Can cherished former hostel be saved from ruin?

Viewhill House youth hostel, 1980s
Viewhill House youth hostel in the 1980s [Am Baile]

A tangle of bramble thickets and a barbed wire fence now surround the crumbling walls of Viewhill House.

It has sat as a ruin in the heart of Inverness since a devastating fire 17 years ago, but it was not always such a forlorn sight.

It was once an elegant villa, built by local engineer Joseph Mitchell in 1835, with a stunning outlook over the River Ness.

Many people have happy memories of staying there when it was a youth hostel in the second half of the 20th Century and there are still hopes that it could be restored.

Viewhill House drone shot
Viewhill House has been a ruin since fire ripped through the building in 2007 [BBC]

Donnie Aird was a teenager when his parents became hostel wardens in the 1950s.

He said it was a big change living at Viewhill House, which he remembers as a “buzzing place” with a friendly atmosphere.

“It was a hive of activity in the summertime with people from all over the world," he said.

"There would often be a queue at the office, sometimes even all the way down the steps leading to the main street with people waiting patiently to book in and hoping they’d get a bed.”

Donnie Aird at Viewhill House
Donnie Aird says it is sad to see Viewhill House looking so neglected [BBC]

Facilities were basic, with segregated male and female dormitories, and guests were allocated a chore to do in the morning.

And like other hostels there was a strict curfew.

Donnie said: “You had to be in by 10 o'clock. Almost everyone kept to the curfew but there was the odd occasion when people were found trying to get in through windows."

Donnie Aird work van
Donnie's work van parked next to Viewhill House [BBC]

Pets were not allowed but Donnie says people smuggled them in - and did not always take them home with them.

He says: “I remember at least three dogs being left behind.

"There was one dog that was just a tiny puppy and my parents kept him for years. He was named Dormie because he was found in the dormitory.”

Warm welcome

Many people visited the hostel while hitchhiking or cycling round Scotland.

Maggie Roger stayed there in 1968 and 1969 while on summer cycling tours with her Dutch friend Ebba.

The teenagers set off from Bridge of Weir getting as far afield as Ullapool, Skye and Aberdeen on their trips.

Maggie Roger at Viewhill House
Maggie Roger thinks it could be nice to see the site preserved [BBC]

Maggie, who is still a keen cyclist, vividly remembers a sense of freedom.

She said: “We left my parents’ house with nobody else watching us.

"We had hooters on the front of our bikes rather than bells and we used to hoot at everybody.

"Cars would go past us and they’d toot their horns and we hoot back at them and we’d see them again three or four days later. It was so much fun.”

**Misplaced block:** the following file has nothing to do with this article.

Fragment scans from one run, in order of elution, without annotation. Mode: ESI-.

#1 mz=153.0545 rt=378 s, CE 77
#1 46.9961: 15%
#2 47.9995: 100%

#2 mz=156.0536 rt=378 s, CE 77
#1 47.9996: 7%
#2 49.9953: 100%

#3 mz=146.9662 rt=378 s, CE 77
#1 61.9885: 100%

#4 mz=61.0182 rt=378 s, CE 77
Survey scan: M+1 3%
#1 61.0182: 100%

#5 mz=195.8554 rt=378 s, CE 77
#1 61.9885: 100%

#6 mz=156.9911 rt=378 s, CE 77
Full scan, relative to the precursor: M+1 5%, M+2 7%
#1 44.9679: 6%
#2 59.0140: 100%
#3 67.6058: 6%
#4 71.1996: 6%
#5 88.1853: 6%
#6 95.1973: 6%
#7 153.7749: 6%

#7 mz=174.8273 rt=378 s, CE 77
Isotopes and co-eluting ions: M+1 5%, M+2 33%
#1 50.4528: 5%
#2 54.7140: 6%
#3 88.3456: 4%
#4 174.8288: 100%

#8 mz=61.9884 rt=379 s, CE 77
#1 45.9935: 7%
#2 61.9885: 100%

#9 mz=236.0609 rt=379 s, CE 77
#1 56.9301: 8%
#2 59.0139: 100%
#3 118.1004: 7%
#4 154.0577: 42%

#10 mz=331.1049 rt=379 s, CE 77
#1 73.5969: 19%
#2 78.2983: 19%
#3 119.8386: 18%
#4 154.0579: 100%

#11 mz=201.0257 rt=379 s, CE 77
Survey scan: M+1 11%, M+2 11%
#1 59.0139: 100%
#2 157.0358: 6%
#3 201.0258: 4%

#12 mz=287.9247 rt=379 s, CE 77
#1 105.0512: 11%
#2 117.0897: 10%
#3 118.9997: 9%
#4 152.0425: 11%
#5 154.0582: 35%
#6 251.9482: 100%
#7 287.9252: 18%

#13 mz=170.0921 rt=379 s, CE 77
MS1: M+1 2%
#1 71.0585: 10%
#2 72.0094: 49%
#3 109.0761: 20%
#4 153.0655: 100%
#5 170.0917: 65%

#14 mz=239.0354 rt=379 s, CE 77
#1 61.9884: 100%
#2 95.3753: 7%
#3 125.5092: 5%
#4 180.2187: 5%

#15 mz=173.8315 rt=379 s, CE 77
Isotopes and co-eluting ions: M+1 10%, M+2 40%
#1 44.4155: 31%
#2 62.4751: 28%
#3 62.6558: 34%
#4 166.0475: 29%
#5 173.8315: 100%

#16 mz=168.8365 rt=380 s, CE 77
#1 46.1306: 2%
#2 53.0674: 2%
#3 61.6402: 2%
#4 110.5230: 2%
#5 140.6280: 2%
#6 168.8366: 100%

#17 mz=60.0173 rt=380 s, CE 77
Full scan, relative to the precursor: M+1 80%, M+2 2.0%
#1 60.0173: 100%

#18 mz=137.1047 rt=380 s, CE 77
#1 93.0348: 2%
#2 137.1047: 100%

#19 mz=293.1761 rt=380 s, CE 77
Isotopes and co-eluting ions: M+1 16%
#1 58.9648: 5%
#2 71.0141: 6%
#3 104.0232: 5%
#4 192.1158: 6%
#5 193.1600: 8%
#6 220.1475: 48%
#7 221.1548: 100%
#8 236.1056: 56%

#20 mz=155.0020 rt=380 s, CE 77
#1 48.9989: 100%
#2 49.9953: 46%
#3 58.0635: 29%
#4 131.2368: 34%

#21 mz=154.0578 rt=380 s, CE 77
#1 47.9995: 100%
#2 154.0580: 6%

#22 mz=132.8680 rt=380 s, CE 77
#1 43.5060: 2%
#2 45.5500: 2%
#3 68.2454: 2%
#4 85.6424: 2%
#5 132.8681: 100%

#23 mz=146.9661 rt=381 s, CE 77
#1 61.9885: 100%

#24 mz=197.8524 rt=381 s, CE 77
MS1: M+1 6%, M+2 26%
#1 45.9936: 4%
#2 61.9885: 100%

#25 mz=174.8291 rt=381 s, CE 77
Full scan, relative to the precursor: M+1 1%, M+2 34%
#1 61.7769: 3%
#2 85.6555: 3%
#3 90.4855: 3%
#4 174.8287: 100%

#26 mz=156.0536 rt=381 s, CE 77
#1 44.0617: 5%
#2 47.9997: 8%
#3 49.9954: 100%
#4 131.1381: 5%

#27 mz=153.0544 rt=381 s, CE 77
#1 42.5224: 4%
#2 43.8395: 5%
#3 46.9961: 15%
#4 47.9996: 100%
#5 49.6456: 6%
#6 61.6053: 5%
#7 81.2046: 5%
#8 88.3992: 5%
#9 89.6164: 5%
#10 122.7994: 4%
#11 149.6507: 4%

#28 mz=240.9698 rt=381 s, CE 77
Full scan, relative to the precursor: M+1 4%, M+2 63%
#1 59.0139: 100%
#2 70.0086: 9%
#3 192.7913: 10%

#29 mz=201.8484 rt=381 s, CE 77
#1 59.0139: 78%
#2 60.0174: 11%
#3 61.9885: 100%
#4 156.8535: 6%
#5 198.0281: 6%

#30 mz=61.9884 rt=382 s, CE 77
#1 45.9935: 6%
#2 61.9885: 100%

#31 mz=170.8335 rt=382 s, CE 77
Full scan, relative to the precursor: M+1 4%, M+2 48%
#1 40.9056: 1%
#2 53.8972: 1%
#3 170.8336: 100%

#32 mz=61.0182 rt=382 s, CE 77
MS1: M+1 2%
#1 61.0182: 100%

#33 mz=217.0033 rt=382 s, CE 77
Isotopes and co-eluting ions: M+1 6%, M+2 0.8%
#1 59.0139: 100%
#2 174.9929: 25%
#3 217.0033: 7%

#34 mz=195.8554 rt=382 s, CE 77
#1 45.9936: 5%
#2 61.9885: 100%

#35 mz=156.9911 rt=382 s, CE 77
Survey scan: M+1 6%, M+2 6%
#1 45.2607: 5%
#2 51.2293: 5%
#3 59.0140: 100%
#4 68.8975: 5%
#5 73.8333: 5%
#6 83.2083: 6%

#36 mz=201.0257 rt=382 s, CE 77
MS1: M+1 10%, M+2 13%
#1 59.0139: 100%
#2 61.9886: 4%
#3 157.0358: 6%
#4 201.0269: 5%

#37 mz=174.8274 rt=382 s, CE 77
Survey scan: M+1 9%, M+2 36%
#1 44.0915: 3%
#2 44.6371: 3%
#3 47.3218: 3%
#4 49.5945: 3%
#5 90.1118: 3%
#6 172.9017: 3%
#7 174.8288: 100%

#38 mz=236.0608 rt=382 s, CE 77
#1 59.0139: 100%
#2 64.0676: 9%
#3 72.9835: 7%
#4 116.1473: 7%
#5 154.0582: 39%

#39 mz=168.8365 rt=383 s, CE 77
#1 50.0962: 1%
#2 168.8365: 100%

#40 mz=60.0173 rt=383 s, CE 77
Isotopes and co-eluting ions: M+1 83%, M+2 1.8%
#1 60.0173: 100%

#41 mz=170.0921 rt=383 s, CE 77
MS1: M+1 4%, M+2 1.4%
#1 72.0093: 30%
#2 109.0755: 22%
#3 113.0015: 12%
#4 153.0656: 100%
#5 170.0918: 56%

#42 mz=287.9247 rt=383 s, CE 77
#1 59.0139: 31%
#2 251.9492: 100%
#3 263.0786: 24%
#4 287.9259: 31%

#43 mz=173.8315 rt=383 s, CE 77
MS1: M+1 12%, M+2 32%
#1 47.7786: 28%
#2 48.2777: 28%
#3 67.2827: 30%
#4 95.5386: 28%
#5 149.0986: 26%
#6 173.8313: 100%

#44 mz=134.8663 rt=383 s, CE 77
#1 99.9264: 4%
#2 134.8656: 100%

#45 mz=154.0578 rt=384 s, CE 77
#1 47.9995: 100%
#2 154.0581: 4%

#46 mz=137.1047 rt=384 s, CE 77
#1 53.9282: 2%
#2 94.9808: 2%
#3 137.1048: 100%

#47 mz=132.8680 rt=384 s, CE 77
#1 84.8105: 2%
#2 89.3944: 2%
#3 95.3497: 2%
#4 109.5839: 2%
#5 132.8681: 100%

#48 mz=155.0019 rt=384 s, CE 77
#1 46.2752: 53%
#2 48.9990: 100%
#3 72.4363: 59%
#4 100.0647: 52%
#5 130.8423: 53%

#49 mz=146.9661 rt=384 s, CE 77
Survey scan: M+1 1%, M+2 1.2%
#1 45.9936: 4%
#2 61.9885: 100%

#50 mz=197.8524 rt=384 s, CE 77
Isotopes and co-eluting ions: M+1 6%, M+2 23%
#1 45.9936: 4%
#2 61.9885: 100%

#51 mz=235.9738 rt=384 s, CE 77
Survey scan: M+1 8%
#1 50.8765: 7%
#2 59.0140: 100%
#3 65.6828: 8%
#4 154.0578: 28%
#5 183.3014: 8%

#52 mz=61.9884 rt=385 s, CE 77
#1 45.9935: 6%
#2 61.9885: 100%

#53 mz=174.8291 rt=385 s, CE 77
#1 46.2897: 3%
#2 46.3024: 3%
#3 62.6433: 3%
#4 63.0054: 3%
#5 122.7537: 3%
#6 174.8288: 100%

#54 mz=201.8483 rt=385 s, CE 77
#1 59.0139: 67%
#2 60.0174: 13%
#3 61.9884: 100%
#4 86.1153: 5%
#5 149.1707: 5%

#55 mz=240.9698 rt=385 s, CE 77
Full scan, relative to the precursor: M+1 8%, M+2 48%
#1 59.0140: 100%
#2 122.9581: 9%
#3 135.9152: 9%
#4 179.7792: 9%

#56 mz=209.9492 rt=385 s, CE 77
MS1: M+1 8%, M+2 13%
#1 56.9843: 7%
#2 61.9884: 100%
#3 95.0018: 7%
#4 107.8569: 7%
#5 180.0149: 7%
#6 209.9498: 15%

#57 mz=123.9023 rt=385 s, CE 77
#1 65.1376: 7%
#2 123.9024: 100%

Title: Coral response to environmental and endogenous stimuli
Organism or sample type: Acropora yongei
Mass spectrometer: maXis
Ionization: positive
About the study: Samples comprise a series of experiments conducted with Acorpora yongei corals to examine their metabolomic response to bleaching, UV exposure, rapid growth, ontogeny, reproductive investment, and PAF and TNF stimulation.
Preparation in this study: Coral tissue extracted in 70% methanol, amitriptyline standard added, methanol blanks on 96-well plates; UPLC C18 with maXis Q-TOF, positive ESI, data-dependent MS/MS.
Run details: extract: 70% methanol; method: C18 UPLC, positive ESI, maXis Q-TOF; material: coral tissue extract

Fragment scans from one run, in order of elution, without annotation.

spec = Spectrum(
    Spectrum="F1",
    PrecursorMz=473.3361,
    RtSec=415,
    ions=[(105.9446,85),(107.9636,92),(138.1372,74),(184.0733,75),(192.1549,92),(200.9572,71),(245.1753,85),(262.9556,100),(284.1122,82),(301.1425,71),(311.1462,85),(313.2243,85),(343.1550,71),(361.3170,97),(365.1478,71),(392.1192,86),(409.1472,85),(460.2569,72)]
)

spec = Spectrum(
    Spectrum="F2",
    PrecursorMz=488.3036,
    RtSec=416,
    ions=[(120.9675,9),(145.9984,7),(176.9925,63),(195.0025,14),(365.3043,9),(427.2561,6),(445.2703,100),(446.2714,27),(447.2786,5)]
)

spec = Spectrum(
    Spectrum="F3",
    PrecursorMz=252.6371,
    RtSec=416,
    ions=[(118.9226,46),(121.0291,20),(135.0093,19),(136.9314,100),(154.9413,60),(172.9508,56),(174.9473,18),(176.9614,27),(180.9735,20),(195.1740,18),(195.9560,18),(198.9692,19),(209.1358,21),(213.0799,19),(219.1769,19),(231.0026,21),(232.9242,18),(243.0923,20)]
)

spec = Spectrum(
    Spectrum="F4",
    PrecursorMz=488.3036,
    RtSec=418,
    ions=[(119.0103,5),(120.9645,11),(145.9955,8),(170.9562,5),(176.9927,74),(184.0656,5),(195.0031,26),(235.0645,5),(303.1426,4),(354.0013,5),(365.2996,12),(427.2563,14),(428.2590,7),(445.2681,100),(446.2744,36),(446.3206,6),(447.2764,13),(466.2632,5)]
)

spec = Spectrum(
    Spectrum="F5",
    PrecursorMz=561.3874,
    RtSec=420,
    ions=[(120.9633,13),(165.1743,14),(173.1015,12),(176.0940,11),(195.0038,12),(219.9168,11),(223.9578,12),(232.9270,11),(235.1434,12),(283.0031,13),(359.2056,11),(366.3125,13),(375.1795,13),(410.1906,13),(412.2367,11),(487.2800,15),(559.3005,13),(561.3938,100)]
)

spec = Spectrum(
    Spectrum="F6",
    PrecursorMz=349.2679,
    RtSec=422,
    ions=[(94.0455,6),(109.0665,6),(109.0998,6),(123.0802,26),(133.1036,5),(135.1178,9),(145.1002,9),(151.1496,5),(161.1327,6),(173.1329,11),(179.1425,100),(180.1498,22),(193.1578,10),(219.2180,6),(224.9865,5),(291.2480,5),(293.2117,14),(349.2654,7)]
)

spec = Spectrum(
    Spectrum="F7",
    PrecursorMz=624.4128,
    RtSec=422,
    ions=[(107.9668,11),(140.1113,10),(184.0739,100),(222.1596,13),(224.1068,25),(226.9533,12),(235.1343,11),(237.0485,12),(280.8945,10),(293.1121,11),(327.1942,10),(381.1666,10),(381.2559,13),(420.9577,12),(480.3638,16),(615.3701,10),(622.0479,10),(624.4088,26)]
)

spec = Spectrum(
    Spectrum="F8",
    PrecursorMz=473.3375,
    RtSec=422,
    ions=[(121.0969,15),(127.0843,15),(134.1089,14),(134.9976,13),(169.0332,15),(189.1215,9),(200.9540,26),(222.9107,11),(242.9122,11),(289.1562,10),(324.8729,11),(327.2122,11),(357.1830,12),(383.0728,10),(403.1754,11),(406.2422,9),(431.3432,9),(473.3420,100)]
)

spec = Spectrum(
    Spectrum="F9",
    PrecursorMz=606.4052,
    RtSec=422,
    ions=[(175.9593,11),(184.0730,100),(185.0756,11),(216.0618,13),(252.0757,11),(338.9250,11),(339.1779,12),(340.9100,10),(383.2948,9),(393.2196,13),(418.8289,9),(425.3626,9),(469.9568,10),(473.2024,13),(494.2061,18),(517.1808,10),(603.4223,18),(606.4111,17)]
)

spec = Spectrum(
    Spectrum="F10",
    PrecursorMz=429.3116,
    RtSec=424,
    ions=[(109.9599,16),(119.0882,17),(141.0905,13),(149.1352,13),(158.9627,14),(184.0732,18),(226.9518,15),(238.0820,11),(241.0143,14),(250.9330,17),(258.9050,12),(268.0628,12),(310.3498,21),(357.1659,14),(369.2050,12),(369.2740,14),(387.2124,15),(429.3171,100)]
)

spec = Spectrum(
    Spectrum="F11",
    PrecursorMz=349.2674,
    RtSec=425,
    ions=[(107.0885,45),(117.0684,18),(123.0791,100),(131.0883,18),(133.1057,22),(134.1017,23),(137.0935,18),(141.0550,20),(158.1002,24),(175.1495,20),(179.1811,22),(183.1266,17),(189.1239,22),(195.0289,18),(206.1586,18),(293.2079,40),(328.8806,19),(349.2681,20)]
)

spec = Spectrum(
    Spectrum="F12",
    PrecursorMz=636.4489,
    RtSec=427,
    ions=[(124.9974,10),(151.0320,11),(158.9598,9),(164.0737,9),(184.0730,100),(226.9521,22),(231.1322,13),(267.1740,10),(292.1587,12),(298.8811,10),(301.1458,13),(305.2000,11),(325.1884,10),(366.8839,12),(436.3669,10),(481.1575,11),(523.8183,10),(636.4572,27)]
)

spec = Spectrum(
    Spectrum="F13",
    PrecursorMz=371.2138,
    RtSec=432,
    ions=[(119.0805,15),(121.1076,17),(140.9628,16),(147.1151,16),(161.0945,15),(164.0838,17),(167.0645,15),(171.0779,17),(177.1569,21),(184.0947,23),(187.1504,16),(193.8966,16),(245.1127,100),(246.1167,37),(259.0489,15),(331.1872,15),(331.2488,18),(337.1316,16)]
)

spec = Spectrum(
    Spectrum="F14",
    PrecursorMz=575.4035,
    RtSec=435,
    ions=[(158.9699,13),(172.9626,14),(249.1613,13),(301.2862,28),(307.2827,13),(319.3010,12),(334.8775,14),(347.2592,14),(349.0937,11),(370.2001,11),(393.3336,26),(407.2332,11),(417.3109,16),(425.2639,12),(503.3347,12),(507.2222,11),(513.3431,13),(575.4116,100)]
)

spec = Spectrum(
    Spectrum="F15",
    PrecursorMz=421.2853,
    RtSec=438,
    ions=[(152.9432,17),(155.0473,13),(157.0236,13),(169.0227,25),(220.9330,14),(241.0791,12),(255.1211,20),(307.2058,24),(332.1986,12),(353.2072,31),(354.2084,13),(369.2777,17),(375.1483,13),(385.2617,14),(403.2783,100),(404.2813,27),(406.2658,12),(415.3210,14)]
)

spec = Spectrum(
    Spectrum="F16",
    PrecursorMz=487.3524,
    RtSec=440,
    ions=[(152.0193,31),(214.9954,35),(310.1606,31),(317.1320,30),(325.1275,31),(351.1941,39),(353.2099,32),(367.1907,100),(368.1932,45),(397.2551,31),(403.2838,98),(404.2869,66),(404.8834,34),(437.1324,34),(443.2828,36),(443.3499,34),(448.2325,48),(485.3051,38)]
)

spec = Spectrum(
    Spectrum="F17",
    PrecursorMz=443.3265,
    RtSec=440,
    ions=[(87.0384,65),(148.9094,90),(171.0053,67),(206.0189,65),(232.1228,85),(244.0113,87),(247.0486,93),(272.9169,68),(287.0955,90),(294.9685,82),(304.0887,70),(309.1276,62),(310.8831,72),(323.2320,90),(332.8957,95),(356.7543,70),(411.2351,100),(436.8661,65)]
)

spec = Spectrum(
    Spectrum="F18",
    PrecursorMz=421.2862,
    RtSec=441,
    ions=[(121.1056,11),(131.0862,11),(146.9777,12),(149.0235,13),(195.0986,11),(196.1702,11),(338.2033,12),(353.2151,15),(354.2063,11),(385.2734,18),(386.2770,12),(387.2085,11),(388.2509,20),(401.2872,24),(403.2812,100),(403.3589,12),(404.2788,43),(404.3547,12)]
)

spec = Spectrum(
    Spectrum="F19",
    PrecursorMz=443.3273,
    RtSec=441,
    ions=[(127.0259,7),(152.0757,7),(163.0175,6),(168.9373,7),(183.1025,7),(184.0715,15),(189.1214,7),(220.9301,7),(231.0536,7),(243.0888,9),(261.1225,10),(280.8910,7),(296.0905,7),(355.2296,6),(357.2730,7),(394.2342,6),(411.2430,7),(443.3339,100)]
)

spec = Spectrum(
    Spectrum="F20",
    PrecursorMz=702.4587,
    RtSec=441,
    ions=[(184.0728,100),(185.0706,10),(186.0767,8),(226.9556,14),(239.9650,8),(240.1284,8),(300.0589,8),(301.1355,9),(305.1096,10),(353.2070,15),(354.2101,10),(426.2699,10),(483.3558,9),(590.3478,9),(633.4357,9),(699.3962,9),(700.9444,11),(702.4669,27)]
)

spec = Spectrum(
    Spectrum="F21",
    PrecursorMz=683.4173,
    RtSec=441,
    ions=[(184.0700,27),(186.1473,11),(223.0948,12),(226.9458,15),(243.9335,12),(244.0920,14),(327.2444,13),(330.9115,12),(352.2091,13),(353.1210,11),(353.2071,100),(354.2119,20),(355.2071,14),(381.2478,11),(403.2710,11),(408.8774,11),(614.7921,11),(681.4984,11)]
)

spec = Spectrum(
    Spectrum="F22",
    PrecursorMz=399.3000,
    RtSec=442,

On their second trip to the hostel they got a warm welcome from the warden.

“She remembered us and she let us stay even though she hadn’t really enough room. I just remember her being so friendly,” said Maggie.

Ebba and Maggie cycle trip
Maggie (right) remembers the friendly atmosphere at the Inverness youth hostel [Maggie Roger]
Ebba de Niet
Ebba de Niet from the Netherlands spent summer holidays with her friend Maggie [Maggie Roger]

Maggie said it is sad to see the site since the fire, which hit when the property was vacant.

She added: “It’s just weeds and trees and a fallen down house.

"It is a shame it has been left for so many years and yes, it might be nice to preserve it but who is going to preserve it and how long is that going to take – another 17 years?”

Joseph Mitchell, who built Viewhill House in the 1830s, started his working life as an apprentice of renowned engineer Thomas Telford.

Despite humble origins Mitchell achieved great things, including designing the first railway connection between Inverness and Perth, which sceptics had said was impossible.

Conservation architect Calum MacLean believes it is still possible to save the engineer's former home, which is owned by Magnus Properties.

He would like to see a small museum in part of the restored B-listed building dedicated to Mitchell who he describes as one of the "founding fathers of Inverness."

He said: “He has an enormous legacy and it's a story we really should be celebrating."

Joseph Mitchell portrait from Inverness Town House
Engineer Joseph Mitchell has been described as a "founding father" of Inverness [Am Baile]

Calum added: “It is a testament to Joseph Mitchell’s engineering skills that it is still standing.

"But every year that it is left without a roof it is going to become a bigger and bigger technical challenge to conserve and restore the building.”

The weather is already taking its toll.

Storms during the winter of 2021-22 blew down part of a wall and Calum fears there could be further uncontrolled collapses.

He said: “That would be the worst outcome of all and we would lose a lot of the original material.

"Ideally we want to start to record all these stones, store them safely, so that when the opportunity comes to rebuild we have all the material there to do it.”

Highland Council said its building standards team continued to monitor the site.

A spokesperson said: "The building is in private ownership, and while the council has supported the Highland Historic Buildings Trust and others to look at various options, the site is extremely challenging to develop and with limited public funding available, the council cannot develop this site.

“The council would, however, welcome discussion with the owners and others to consider options.”

BBC Scotland has attempted to contact Magnus Properties.